Vortices and 2D turbulence

Vorticity generation at a deforming wall (BSc/MSc)

How is vorticity generated at a deforming wall? Viscous vs. inviscid, sinusoidal deformation. Numerical simulations & analytical work. Application: fish and submarine robot propulsion

GertJan van Heijst, Leon Kamp

Contact: GertJan van Heijst

Two-dimensional turbulence in bounded domain with sliding wall (MSc)

Numerical simulations on characteristics of two-dimensional turbulence in a compact domain with no-slip walls one of which is sliding. Spontaneous spin-up? Angular momentum reversals?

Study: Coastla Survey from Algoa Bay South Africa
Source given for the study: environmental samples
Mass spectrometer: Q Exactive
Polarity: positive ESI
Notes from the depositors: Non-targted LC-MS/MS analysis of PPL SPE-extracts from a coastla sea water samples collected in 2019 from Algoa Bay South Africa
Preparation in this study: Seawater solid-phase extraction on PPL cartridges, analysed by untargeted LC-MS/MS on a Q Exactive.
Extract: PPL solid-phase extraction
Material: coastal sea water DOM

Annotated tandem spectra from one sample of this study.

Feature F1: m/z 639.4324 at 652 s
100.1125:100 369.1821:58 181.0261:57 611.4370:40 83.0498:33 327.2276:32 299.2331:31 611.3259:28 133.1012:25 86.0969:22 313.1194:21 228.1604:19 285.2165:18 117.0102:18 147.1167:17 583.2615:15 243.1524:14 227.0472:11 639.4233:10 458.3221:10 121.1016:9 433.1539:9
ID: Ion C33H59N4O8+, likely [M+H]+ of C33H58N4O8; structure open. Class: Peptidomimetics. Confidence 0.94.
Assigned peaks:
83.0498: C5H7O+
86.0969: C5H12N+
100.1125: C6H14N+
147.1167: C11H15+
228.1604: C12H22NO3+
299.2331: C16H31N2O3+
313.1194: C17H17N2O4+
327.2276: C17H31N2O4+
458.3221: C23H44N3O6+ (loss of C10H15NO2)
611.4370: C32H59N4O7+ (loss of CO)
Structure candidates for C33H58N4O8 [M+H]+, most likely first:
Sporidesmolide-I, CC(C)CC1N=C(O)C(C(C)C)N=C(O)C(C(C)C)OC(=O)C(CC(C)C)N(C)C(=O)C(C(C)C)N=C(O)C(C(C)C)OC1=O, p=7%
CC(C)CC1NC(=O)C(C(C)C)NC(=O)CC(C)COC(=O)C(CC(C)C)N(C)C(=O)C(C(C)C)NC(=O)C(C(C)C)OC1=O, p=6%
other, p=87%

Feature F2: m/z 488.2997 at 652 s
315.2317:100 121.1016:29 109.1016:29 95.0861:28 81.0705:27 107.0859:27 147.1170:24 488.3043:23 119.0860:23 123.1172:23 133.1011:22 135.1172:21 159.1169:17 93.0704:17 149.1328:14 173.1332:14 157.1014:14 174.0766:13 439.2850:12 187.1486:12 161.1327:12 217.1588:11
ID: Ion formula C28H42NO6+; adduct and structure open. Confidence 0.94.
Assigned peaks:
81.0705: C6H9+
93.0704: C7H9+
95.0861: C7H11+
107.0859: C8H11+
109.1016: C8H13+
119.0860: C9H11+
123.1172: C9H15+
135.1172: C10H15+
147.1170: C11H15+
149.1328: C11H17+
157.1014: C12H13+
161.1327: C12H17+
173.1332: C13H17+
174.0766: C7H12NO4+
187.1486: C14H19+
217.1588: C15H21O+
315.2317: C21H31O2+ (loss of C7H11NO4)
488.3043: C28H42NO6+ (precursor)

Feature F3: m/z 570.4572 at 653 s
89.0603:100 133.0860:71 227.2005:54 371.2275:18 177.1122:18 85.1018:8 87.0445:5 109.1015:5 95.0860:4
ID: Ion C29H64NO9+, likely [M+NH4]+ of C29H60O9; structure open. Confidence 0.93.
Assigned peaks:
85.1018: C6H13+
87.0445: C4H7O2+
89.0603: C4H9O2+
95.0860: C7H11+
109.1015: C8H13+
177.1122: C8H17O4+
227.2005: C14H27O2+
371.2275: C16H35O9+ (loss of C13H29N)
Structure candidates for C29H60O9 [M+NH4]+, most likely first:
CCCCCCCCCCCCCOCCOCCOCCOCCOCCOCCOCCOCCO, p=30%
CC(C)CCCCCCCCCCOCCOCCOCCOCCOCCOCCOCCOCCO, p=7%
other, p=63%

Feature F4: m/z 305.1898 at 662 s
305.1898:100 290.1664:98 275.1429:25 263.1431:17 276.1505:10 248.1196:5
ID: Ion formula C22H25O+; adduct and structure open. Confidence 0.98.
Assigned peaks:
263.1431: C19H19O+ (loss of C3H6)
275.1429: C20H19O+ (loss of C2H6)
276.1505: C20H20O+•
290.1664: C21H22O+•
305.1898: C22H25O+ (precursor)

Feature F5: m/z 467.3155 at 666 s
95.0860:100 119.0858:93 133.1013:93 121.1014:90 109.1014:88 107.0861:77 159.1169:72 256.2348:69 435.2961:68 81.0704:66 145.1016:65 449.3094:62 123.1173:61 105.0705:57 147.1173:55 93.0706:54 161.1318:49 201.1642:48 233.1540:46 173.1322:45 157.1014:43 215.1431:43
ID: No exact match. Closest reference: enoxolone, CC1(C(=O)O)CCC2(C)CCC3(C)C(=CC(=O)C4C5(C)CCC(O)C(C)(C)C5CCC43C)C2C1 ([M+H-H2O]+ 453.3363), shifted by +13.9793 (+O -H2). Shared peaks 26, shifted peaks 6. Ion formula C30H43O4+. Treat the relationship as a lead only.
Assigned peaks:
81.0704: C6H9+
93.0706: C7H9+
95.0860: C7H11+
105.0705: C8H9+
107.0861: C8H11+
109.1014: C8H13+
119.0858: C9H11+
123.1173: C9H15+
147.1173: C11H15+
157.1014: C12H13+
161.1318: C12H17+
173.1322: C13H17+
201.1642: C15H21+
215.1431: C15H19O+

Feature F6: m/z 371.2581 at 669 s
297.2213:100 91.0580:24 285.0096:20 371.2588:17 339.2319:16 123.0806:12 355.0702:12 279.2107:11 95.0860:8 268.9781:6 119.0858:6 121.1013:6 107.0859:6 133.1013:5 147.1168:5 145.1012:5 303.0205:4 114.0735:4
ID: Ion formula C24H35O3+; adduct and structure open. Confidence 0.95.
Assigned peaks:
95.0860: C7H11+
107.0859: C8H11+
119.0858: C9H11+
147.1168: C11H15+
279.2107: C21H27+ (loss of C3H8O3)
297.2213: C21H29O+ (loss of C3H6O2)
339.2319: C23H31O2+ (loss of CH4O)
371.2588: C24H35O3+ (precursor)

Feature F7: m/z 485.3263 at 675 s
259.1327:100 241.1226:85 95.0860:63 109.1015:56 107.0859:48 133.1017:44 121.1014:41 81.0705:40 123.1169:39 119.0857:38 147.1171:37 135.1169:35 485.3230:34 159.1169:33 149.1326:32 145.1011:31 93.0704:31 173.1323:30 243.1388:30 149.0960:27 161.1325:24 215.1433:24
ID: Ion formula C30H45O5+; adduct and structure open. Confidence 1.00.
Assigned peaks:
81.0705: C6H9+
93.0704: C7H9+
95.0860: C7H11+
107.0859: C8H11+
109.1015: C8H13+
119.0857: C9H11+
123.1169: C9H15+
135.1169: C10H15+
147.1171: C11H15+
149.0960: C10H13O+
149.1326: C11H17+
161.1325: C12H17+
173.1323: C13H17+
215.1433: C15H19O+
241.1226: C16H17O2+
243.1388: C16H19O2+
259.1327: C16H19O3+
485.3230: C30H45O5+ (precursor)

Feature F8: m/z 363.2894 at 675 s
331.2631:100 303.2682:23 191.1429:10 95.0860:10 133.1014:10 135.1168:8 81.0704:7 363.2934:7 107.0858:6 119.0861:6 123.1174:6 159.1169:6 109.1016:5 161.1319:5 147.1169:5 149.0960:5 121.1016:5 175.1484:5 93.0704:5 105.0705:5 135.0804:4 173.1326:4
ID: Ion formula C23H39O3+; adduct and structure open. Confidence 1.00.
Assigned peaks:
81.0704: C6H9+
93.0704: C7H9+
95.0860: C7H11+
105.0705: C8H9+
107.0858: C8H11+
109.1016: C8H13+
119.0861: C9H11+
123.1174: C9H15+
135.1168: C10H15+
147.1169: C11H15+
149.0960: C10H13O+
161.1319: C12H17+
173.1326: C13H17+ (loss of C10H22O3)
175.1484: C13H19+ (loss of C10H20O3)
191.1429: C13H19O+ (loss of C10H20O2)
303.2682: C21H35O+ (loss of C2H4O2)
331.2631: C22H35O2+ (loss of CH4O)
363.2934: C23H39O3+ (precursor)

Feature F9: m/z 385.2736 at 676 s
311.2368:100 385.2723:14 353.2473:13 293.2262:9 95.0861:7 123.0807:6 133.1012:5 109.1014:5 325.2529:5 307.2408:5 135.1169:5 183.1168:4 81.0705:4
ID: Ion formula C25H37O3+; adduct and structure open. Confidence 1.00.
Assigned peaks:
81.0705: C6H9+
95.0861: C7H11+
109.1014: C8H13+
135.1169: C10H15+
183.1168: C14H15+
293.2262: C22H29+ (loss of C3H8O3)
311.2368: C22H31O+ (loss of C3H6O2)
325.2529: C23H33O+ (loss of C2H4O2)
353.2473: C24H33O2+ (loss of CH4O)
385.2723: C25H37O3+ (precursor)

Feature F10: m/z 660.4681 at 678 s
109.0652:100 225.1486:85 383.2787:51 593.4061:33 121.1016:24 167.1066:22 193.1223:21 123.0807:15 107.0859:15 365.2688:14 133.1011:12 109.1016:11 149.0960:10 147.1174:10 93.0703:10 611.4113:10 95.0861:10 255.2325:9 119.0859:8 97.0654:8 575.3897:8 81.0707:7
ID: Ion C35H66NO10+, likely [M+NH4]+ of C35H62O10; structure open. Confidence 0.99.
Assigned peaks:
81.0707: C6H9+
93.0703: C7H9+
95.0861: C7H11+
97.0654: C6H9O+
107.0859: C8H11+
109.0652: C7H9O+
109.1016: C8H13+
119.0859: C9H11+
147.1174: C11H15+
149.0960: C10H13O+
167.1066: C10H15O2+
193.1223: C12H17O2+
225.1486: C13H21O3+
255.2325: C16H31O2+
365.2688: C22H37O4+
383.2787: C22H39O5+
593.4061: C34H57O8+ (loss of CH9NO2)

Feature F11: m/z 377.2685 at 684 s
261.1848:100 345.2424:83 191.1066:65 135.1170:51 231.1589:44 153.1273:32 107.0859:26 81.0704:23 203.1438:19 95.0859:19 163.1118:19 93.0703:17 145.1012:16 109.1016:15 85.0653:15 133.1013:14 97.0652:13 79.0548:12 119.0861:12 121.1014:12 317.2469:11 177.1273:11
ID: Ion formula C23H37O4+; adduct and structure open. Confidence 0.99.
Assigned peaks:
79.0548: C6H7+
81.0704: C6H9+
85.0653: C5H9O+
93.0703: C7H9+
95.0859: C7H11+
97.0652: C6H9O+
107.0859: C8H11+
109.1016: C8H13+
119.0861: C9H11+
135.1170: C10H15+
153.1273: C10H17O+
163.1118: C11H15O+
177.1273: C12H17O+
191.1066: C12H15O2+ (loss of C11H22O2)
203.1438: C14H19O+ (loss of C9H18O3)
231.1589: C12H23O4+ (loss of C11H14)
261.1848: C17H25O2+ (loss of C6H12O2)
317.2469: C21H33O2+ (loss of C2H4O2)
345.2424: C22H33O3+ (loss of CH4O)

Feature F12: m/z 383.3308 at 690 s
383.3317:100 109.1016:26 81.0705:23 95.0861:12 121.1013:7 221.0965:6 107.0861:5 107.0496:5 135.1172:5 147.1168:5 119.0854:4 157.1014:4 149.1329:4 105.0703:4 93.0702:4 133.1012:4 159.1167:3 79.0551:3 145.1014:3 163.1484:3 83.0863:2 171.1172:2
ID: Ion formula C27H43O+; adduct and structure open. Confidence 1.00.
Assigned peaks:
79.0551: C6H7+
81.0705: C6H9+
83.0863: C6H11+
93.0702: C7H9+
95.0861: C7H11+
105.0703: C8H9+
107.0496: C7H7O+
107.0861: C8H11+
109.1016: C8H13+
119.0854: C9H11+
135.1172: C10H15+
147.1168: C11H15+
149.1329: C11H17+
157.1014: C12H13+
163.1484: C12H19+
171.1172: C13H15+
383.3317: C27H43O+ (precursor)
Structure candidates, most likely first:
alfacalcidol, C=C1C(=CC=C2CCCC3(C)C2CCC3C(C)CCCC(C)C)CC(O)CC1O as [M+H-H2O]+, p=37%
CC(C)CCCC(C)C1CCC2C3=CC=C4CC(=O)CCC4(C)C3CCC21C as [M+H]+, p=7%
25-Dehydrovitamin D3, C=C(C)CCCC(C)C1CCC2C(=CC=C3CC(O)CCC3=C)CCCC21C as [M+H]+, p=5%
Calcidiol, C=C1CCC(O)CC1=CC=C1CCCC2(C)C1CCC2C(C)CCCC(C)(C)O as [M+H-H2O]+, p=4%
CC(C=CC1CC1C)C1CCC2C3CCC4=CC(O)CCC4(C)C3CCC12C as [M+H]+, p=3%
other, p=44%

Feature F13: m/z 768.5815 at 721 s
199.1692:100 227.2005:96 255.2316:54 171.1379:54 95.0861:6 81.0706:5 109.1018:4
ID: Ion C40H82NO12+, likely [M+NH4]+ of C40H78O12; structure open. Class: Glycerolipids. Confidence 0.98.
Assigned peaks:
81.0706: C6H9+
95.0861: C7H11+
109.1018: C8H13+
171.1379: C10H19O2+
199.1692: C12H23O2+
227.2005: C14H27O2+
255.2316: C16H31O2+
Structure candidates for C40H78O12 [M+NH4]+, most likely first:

Leon Kamp, GertJan van Heijst

Contact: Leon Kamp

Relaxation of a 2D vorticity distribution to a Lamb-Oseen vortex (BSc)

Numerical project: It has been shown that the late-time relaxation of a two-dimensional flow in an unbounded domain is governed by the classical Oseen vortex for situations involving a finite net circulation (or non-zero total integrated vorticity). The purpose of this research project is to study this relaxation process in more detail and to quantify the temporal evolution of arbitrary vorticity distributions towards the Oseen vortex using numerical simulation.

Leon Kamp, GertJan van Heijst

Contact: Leon Kamp

Evolution of 2.5 dimensional turbulence (BSc/MSc)